History of Hollis Park

Named after local resident Robert Hollis who lived in Newtown from 1884, this park is actually an accumulation of land parcels and resumptions.


Hollis Park is bounded by Warrenball Avenue, Wilson Street, Fitzroy Street and Georgina Street, Newtown.

This area was part of William Bligh’s grant of 1806. Bligh’s descendants sold that part of the estate between King and Wilson Streets in 1834 and it was later sold to John Icke Kettle in 1846. Part of this land was subdivided by Kettle in 1851 for housing and after his death in 1882 the land was further subdivided into its present form.

In 1892 part of the subdivision was resumed for Kingston public school, which was never built. The park site was made up from part of the old public school land and part of the Kettle subdivision land. To the north it was bounded by L’Avenue Road (originally called Kettle Avenue) and to the west by Georgina Street which was named after Kettle’s daughter. Rows of grand terrace houses were constructed along these streets in 1885-1890.

In 1932 a granite obelisk mounted on a concrete base was erected by Newtown Council and the Citizens’ Committee in memory of Mr Warren Ball JP at the intersection of Georgina Street and L’Avenue. The street was renamed Warren Ball Avenue in the 1920s but is now known as Warrenball Avenue. Warren Ball was the owner of Gillies furniture shop in nearby King Street, and was known as ‘the Prince of Charity’.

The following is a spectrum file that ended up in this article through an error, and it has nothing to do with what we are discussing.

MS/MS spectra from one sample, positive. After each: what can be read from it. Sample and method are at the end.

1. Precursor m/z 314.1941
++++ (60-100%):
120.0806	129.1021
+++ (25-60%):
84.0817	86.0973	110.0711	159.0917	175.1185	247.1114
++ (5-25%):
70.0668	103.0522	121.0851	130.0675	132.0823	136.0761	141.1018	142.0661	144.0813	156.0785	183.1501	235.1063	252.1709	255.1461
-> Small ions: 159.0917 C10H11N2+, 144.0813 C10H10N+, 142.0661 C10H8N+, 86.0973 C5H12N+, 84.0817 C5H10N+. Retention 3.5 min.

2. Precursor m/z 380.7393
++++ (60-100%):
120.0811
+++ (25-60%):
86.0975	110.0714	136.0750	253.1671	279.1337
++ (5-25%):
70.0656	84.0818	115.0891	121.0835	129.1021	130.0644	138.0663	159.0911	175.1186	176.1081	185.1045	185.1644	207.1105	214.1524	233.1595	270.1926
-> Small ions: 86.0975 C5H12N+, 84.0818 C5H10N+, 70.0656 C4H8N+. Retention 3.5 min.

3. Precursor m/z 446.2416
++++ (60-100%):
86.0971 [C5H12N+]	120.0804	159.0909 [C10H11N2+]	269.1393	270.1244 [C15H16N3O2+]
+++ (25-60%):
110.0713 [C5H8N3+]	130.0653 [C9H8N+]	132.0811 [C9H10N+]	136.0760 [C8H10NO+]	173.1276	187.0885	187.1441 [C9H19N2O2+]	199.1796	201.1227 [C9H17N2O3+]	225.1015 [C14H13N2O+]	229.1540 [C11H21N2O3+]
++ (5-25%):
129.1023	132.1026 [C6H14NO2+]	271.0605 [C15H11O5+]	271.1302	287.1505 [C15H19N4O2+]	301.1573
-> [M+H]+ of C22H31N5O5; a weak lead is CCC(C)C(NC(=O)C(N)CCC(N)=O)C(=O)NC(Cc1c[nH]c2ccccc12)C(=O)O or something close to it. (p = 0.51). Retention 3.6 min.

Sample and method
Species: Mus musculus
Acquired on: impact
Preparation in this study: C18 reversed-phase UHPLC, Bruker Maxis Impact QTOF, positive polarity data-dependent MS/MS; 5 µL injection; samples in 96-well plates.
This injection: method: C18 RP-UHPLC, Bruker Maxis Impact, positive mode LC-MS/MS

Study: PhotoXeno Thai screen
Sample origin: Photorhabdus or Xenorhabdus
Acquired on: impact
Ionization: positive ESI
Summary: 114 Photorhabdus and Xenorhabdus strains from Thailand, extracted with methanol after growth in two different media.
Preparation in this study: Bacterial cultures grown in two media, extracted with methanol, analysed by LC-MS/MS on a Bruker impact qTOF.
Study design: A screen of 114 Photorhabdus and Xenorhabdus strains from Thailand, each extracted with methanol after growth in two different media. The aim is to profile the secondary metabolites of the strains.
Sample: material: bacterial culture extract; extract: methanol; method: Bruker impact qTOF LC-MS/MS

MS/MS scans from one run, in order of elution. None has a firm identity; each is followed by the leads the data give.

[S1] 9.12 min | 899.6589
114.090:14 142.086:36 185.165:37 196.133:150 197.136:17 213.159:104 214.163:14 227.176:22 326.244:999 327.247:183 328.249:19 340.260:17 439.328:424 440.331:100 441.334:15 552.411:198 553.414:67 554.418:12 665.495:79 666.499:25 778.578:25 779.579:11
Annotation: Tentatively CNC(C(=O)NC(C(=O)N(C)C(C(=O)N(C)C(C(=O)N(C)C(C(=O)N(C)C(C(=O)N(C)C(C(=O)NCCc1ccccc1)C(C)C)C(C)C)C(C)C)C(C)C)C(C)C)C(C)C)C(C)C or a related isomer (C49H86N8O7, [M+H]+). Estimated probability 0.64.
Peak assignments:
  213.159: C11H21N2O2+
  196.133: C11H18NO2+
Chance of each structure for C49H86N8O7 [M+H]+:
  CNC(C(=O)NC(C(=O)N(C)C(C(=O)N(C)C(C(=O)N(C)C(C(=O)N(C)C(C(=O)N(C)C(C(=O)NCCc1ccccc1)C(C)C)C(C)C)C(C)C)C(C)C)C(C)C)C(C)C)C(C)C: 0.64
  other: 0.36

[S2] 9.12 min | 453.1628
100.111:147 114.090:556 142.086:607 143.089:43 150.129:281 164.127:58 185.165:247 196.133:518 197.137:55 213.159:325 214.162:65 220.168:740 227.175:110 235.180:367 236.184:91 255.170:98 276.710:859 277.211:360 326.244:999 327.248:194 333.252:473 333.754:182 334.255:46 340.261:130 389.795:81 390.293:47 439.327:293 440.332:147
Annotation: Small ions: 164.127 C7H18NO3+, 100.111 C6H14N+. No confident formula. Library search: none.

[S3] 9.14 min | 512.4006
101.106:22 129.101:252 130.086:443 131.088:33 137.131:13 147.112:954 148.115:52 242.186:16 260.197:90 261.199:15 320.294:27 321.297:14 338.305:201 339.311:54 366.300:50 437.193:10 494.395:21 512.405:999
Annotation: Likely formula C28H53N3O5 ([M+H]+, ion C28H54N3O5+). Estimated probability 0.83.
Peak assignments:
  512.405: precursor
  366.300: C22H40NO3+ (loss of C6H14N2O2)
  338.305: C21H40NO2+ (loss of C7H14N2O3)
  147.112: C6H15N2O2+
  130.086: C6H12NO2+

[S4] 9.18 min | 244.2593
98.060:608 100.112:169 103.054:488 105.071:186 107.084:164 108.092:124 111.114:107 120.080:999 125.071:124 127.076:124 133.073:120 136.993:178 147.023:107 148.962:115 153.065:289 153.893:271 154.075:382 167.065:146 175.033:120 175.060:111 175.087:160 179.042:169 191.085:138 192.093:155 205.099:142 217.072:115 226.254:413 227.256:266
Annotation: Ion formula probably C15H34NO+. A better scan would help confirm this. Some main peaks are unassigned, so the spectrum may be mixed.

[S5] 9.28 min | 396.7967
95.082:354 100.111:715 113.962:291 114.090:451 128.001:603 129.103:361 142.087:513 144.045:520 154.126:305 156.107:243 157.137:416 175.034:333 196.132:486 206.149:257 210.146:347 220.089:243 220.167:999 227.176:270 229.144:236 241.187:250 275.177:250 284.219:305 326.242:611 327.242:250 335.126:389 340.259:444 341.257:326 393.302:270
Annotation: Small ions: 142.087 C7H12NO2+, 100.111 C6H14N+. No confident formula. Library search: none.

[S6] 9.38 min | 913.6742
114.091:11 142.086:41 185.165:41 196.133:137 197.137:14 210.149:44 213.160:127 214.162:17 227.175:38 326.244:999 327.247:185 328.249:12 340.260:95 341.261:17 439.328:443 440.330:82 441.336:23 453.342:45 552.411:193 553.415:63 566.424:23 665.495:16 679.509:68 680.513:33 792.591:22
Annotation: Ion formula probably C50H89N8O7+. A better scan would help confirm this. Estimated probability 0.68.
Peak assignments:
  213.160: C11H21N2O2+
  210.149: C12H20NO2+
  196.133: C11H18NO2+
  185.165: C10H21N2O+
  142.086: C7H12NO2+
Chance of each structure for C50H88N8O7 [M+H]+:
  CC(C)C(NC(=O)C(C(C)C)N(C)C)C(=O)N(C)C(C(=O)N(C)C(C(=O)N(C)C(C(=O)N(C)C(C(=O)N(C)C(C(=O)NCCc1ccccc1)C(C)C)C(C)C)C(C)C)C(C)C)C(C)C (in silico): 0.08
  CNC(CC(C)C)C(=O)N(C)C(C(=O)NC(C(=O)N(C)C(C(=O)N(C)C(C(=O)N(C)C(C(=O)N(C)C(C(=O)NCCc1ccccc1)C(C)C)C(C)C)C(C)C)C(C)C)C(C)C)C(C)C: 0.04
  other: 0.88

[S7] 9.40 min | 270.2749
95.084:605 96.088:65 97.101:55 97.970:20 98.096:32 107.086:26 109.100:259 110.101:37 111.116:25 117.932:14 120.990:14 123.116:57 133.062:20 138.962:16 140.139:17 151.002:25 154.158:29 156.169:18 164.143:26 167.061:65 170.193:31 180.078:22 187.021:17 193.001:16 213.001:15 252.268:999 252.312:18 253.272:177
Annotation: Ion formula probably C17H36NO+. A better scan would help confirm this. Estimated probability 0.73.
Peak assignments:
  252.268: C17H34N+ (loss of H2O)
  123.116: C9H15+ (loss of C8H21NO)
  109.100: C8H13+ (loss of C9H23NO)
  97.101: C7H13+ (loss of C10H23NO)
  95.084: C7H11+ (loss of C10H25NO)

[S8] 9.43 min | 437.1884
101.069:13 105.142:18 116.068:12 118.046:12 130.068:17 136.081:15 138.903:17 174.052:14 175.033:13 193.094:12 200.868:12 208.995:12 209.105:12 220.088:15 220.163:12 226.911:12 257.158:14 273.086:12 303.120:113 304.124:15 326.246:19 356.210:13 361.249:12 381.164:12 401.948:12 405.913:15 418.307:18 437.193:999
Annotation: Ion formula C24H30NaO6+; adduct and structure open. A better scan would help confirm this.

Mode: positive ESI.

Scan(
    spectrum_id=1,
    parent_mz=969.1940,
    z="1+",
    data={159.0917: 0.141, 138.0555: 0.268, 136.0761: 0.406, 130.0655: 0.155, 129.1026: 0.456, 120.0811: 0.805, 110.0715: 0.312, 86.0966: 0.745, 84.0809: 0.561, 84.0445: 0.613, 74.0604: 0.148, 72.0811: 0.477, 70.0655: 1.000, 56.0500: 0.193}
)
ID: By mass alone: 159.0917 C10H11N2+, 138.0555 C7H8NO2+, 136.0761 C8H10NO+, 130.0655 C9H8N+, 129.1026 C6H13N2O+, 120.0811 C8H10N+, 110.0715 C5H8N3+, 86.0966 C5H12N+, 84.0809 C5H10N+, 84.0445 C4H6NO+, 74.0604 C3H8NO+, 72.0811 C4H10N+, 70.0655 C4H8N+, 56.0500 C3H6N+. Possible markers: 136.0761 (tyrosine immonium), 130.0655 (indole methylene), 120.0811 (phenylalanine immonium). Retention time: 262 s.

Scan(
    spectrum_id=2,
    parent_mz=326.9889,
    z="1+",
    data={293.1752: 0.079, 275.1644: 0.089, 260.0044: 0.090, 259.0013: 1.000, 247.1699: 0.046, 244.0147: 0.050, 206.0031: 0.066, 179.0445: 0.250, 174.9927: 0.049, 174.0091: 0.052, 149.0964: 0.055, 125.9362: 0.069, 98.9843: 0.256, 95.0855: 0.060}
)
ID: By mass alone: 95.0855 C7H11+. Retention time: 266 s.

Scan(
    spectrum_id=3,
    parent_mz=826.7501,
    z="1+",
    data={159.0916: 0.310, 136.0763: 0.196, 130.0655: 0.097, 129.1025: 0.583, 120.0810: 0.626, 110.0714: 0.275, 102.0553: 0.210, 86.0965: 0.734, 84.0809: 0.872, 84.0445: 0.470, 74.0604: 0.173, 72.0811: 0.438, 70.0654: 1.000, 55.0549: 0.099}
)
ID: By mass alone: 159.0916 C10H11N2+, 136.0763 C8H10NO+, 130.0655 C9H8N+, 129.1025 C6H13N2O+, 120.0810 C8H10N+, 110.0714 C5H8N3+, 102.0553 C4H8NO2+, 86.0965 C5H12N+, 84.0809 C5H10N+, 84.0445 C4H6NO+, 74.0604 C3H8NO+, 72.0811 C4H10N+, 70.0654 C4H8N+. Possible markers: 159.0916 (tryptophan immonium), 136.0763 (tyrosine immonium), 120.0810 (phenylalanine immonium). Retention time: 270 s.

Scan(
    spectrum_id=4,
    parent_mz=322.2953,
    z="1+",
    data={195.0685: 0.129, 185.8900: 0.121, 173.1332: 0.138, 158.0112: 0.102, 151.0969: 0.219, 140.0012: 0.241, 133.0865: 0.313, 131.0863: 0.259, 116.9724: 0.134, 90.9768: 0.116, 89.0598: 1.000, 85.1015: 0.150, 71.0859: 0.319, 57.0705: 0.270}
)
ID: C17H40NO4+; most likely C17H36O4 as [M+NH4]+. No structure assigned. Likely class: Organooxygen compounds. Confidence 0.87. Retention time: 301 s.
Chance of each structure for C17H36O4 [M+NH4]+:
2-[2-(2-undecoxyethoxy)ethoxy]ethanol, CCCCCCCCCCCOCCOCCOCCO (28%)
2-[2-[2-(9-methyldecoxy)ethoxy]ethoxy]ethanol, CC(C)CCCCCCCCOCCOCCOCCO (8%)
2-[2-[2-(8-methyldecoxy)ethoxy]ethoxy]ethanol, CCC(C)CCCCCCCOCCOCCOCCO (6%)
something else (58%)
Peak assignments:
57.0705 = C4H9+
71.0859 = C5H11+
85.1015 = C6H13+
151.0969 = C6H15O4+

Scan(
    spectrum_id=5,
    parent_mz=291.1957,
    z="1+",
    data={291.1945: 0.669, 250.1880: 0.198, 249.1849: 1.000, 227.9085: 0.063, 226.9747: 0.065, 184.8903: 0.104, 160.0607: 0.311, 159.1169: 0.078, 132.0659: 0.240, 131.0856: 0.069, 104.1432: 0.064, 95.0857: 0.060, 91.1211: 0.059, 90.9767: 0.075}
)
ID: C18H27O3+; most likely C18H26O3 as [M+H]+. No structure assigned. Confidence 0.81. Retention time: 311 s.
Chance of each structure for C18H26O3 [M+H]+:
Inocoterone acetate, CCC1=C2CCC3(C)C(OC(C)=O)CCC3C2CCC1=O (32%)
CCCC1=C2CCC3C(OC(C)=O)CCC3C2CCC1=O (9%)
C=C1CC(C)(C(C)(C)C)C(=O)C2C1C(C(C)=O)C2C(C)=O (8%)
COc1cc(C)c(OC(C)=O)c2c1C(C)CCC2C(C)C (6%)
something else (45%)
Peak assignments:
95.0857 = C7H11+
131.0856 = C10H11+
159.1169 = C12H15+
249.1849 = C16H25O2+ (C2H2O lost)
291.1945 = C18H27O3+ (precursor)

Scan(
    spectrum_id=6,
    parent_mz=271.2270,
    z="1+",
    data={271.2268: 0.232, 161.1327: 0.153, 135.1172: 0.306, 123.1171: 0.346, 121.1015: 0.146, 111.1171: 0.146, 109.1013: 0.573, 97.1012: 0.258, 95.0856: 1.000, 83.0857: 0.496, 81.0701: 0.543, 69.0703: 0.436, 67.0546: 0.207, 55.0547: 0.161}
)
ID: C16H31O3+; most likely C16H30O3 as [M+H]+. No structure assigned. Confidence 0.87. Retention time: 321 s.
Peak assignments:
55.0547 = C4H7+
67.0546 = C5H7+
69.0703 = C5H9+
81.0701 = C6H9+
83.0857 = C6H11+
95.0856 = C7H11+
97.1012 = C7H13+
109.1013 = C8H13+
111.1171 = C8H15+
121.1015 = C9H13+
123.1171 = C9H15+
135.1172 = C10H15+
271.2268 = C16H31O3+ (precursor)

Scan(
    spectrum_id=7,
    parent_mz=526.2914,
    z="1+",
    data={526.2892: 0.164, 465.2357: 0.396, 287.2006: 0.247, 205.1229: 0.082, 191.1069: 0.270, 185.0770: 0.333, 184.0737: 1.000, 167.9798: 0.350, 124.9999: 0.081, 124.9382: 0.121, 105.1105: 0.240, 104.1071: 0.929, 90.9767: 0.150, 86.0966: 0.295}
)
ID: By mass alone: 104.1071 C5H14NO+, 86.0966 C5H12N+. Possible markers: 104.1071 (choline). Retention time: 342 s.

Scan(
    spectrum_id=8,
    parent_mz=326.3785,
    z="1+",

An historic photo of a man.
Robert HollisImage: NSW Parliamentary Archives (HollisR-19P-1901)

Hollis Park was named after local resident and MLA, Robert Hollis (1851-1937) who lived in Newtown from 1884 and was Vice President of the Newtown Jubilee Committee. He was a foundation member of the Redfern Labor League in 1891 and MLA for Newtown from 1901 to 1917. He was also a founder of the Newtown Literary and Debating Society and served as a director of Royal Prince Alfred Hospital from 1913 until 1933.

Hollis Park looks formally planned but is actually an ‘accumulation of land parcels and resumptions’. Its origin was probably to enhance the development of the surrounding real estate by the creation of a tennis court, children’s playground and recreation area for the residents, along the lines of a London square. Its dominant trees are Moreton Bay Figs along Fitzroy Street (c 1892) and a group of Lombardy Poplars flanking the path from Wilson Street (late 1940s).

Further reading

Environmental Partnership Pty Ltd, ‘Hollis Park Management Plan’, 1990

Katherine A Judge, ‘Hollis Park: how it is utilised and how it has changed over time’, 1996